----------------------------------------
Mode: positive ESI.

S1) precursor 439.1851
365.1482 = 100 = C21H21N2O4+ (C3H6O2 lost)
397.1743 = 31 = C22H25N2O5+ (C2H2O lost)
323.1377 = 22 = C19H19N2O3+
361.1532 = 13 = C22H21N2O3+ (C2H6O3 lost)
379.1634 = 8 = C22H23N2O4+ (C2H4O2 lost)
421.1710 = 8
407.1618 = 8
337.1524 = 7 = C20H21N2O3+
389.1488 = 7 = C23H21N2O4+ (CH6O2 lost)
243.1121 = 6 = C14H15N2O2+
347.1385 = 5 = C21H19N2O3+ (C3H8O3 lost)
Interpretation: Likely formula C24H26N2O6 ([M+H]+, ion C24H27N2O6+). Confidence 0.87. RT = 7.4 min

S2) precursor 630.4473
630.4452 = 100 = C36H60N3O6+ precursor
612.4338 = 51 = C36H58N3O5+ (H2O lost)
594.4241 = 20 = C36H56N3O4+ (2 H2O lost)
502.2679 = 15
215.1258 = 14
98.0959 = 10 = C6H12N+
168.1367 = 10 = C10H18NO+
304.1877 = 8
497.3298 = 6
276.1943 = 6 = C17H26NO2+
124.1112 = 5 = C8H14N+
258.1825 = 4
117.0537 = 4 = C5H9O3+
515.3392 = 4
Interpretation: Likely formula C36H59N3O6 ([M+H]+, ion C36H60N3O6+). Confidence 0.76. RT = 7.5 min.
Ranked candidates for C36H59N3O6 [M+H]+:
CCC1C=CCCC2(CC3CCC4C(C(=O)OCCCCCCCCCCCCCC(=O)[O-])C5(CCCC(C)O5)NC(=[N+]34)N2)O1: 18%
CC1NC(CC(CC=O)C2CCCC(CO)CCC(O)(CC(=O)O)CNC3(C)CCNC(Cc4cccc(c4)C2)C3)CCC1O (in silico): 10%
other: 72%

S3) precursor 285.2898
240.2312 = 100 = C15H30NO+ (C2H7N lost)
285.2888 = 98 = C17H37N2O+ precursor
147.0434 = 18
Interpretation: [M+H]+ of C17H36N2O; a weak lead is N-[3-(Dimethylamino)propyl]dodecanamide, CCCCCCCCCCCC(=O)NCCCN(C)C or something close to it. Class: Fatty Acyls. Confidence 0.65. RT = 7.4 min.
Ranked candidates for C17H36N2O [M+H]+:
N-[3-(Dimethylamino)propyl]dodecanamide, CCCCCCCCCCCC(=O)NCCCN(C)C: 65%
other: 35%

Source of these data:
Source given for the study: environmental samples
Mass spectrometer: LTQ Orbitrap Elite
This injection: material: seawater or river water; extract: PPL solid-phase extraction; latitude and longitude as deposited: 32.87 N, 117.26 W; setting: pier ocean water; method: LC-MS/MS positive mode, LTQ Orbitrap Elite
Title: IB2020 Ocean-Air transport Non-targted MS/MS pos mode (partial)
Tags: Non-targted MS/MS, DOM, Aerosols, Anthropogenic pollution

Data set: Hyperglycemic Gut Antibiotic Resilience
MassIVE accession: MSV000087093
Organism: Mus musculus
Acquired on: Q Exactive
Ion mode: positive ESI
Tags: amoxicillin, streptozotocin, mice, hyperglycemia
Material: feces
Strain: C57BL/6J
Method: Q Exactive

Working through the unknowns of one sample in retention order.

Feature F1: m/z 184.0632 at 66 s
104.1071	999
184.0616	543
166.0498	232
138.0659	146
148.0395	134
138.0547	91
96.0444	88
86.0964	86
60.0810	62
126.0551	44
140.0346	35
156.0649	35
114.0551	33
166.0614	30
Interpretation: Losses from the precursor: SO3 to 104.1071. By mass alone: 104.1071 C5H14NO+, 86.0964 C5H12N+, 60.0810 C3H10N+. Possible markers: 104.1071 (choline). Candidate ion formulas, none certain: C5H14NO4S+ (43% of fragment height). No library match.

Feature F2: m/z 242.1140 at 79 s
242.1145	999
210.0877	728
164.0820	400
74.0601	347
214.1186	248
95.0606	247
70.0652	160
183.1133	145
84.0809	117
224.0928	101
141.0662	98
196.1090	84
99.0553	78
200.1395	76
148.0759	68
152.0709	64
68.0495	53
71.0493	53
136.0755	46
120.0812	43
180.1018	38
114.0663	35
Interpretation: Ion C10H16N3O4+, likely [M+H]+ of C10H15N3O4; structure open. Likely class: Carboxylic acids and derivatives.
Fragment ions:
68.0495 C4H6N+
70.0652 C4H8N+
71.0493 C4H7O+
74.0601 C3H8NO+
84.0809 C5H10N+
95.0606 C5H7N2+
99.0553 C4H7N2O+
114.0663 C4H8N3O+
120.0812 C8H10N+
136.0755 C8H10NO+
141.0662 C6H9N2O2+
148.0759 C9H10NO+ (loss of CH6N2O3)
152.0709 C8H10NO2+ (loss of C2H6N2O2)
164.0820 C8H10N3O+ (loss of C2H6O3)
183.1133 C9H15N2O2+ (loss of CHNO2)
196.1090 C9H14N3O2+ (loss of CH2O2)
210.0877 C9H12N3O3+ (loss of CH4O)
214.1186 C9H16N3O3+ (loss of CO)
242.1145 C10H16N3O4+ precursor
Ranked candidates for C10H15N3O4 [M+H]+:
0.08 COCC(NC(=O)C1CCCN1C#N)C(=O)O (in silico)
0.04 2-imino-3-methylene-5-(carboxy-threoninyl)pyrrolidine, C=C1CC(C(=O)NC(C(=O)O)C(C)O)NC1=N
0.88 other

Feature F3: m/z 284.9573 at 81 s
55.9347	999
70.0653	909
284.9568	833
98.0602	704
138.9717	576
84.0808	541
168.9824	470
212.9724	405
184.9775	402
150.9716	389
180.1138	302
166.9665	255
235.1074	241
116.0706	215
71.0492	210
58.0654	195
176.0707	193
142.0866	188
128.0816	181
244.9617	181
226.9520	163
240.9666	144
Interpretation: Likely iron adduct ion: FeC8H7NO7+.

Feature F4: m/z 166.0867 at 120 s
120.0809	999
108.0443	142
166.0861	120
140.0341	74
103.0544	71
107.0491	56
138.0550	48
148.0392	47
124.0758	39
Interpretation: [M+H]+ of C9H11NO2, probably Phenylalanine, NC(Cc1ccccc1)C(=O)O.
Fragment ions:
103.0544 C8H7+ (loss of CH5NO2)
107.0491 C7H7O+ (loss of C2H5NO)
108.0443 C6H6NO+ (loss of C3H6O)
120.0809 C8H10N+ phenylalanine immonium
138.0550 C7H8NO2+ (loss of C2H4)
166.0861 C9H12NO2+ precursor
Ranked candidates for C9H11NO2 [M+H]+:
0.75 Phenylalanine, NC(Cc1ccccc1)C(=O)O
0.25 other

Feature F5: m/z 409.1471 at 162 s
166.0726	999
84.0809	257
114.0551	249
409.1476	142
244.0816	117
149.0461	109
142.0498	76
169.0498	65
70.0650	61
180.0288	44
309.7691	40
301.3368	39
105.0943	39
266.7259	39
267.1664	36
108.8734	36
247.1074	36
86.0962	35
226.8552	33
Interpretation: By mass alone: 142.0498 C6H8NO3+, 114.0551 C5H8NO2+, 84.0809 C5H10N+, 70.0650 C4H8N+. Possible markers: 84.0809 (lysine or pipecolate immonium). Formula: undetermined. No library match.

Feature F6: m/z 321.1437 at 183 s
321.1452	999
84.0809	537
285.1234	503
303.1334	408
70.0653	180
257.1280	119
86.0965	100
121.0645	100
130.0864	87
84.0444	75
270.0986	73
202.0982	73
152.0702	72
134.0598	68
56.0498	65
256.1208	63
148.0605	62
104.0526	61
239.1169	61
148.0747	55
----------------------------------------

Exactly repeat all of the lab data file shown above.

Mode: positive ESI.

S1) precursor 439.1851
365.1482 = 100 = C21H21N2O4+ (C3H6O2 lost)
397.1743 = 31 = C22H25N2O5+ (C2H2O lost)
323.1377 = 22 = C19H19N2O3+
361.1532 = 13 = C22H21N2O3+ (C2H6O3 lost)
379.1634 = 8 = C22H23N2O4+ (C2H4O2 lost)
421.1710 = 8
407.1618 = 8
337.1524 = 7 = C20H21N2O3+
389.1488 = 7 = C23H21N2O4+ (CH6O2 lost)
243.1121 = 6 = C14H15N2O2+
347.1385 = 5 = C21H19N2O3+ (C3H8O3 lost)
Interpretation: Likely formula C24H26N2O6 ([M+H]+, ion C24H27N2O6+). Confidence 0.87. RT = 7.4 min

S2) precursor 630.4473
630.4452 = 100 = C36H60N3O6+ precursor
612.4338 = 51 = C36H58N3O5+ (H2O lost)
594.4241 = 20 = C36H56N3O4+ (2 H2O lost)
502.2679 = 15
215.1258 = 14
98.0959 = 10 = C6H12N+
168.1367 = 10 = C10H18NO+
304.1877 = 8
497.3298 = 6
276.1943 = 6 = C17H26NO2+
124.1112 = 5 = C8H14N+
258.1825 = 4
117.0537 = 4 = C5H9O3+
515.3392 = 4
Interpretation: Likely formula C36H59N3O6 ([M+H]+, ion C36H60N3O6+). Confidence 0.76. RT = 7.5 min.
Ranked candidates for C36H59N3O6 [M+H]+:
CCC1C=CCCC2(CC3CCC4C(C(=O)OCCCCCCCCCCCCCC(=O)[O-])C5(CCCC(C)O5)NC(=[N+]34)N2)O1: 18%
CC1NC(CC(CC=O)C2CCCC(CO)CCC(O)(CC(=O)O)CNC3(C)CCNC(Cc4cccc(c4)C2)C3)CCC1O (in silico): 10%
other: 72%

S3) precursor 285.2898
240.2312 = 100 = C15H30NO+ (C2H7N lost)
285.2888 = 98 = C17H37N2O+ precursor
147.0434 = 18
Interpretation: [M+H]+ of C17H36N2O; a weak lead is N-[3-(Dimethylamino)propyl]dodecanamide, CCCCCCCCCCCC(=O)NCCCN(C)C or something close to it. Class: Fatty Acyls. Confidence 0.65. RT = 7.4 min.
Ranked candidates for C17H36N2O [M+H]+:
N-[3-(Dimethylamino)propyl]dodecanamide, CCCCCCCCCCCC(=O)NCCCN(C)C: 65%
other: 35%

Source of these data:
Source given for the study: environmental samples
Mass spectrometer: LTQ Orbitrap Elite
This injection: material: seawater or river water; extract: PPL solid-phase extraction; latitude and longitude as deposited: 32.87 N, 117.26 W; setting: pier ocean water; method: LC-MS/MS positive mode, LTQ Orbitrap Elite
Title: IB2020 Ocean-Air transport Non-targted MS/MS pos mode (partial)
Tags: Non-targted MS/MS, DOM, Aerosols, Anthropogenic pollution

Data set: Hyperglycemic Gut Antibiotic Resilience
MassIVE accession: MSV000087093
Organism: Mus musculus
Acquired on: Q Exactive
Ion mode: positive ESI
Tags: amoxicillin, streptozotocin, mice, hyperglycemia
Material: feces
Strain: C57BL/6J
Method: Q Exactive

Working through the unknowns of one sample in retention order.

Feature F1: m/z 184.0632 at 66 s
104.1071	999
184.0616	543
166.0498	232
138.0659	146
148.0395	134
138.0547	91
96.0444	88
86.0964	86
60.0810	62
126.0551	44
140.0346	35
156.0649	35
114.0551	33
166.0614	30
Interpretation: Losses from the precursor: SO3 to 104.1071. By mass alone: 104.1071 C5H14NO+, 86.0964 C5H12N+, 60.0810 C3H10N+. Possible markers: 104.1071 (choline). Candidate ion formulas, none certain: C5H14NO4S+ (43% of fragment height). No library match.

Feature F2: m/z 242.1140 at 79 s
242.1145	999
210.0877	728
164.0820	400
74.0601	347
214.1186	248
95.0606	247
70.0652	160
183.1133	145
84.0809	117
224.0928	101
141.0662	98
196.1090	84
99.0553	78
200.1395	76
148.0759	68
152.0709	64
68.0495	53
71.0493	53
136.0755	46
120.0812	43
180.1018	38
114.0663	35
Interpretation: Ion C10H16N3O4+, likely [M+H]+ of C10H15N3O4; structure open. Likely class: Carboxylic acids and derivatives.
Fragment ions:
68.0495 C4H6N+
70.0652 C4H8N+
71.0493 C4H7O+
74.0601 C3H8NO+
84.0809 C5H10N+
95.0606 C5H7N2+
99.0553 C4H7N2O+
114.0663 C4H8N3O+
120.0812 C8H10N+
136.0755 C8H10NO+
141.0662 C6H9N2O2+
148.0759 C9H10NO+ (loss of CH6N2O3)
152.0709 C8H10NO2+ (loss of C2H6N2O2)
164.0820 C8H10N3O+ (loss of C2H6O3)
183.1133 C9H15N2O2+ (loss of CHNO2)
196.1090 C9H14N3O2+ (loss of CH2O2)
210.0877 C9H12N3O3+ (loss of CH4O)
214.1186 C9H16N3O3+ (loss of CO)
242.1145 C10H16N3O4+ precursor
Ranked candidates for C10H15N3O4 [M+H]+:
0.08 COCC(NC(=O)C1CCCN1C#N)C(=O)O (in silico)
0.04 2-imino-3-methylene-5-(carboxy-threoninyl)pyrrolidine, C=C1CC(C(=O)NC(C(=O)O)C(C)O)NC1=N
0.88 other

Feature F3: m/z 284.9573 at 81 s
55.9347	999
70.0653	909
284.9568	833
98.0602	704
138.9717	576
84.0808	541
168.9824	470
212.9724	405
184.9775	402
150.9716	389
180.1138	302
166.9665	255
235.1074	241
116.0706	215
71.0492	210
58.0654	195
176.0707	193
142.0866	188
128.0816	181
244.9617	181
226.9520	163
240.9666	144
Interpretation: Likely iron adduct ion: FeC8H7NO7+.

Feature F4: m/z 166.0867 at 120 s
120.0809	999
108.0443	142
166.0861	120
140.0341	74
103.0544	71
107.0491	56
138.0550	48
148.0392	47
124.0758	39
Interpretation: [M+H]+ of C9H11NO2, probably Phenylalanine, NC(Cc1ccccc1)C(=O)O.
Fragment ions:
103.0544 C8H7+ (loss of CH5NO2)
107.0491 C7H7O+ (loss of C2H5NO)
108.0443 C6H6NO+ (loss of C3H6O)
120.0809 C8H10N+ phenylalanine immonium
138.0550 C7H8NO2+ (loss of C2H4)
166.0861 C9H12NO2+ precursor
Ranked candidates for C9H11NO2 [M+H]+:
0.75 Phenylalanine, NC(Cc1ccccc1)C(=O)O
0.25 other

Feature F5: m/z 409.1471 at 162 s
166.0726	999
84.0809	257
114.0551	249
409.1476	142
244.0816	117
149.0461	109
142.0498	76
169.0498	65
70.0650	61
180.0288	44
309.7691	40
301.3368	39
105.0943	39
266.7259	39
267.1664	36
108.8734	36
247.1074	36
86.0962	35
226.8552	33
Interpretation: By mass alone: 142.0498 C6H8NO3+, 114.0551 C5H8NO2+, 84.0809 C5H10N+, 70.0650 C4H8N+. Possible markers: 84.0809 (lysine or pipecolate immonium). Formula: undetermined. No library match.

Feature F6: m/z 321.1437 at 183 s
321.1452	999
84.0809	537
285.1234	503
303.1334	408
70.0653	180
257.1280	119
86.0965	100
121.0645	100
130.0864	87
84.0444	75
270.0986	73
202.0982	73
152.0702	72
134.0598	68
56.0498	65
256.1208	63
148.0605	62
104.0526	61
239.1169	61
148.0747	55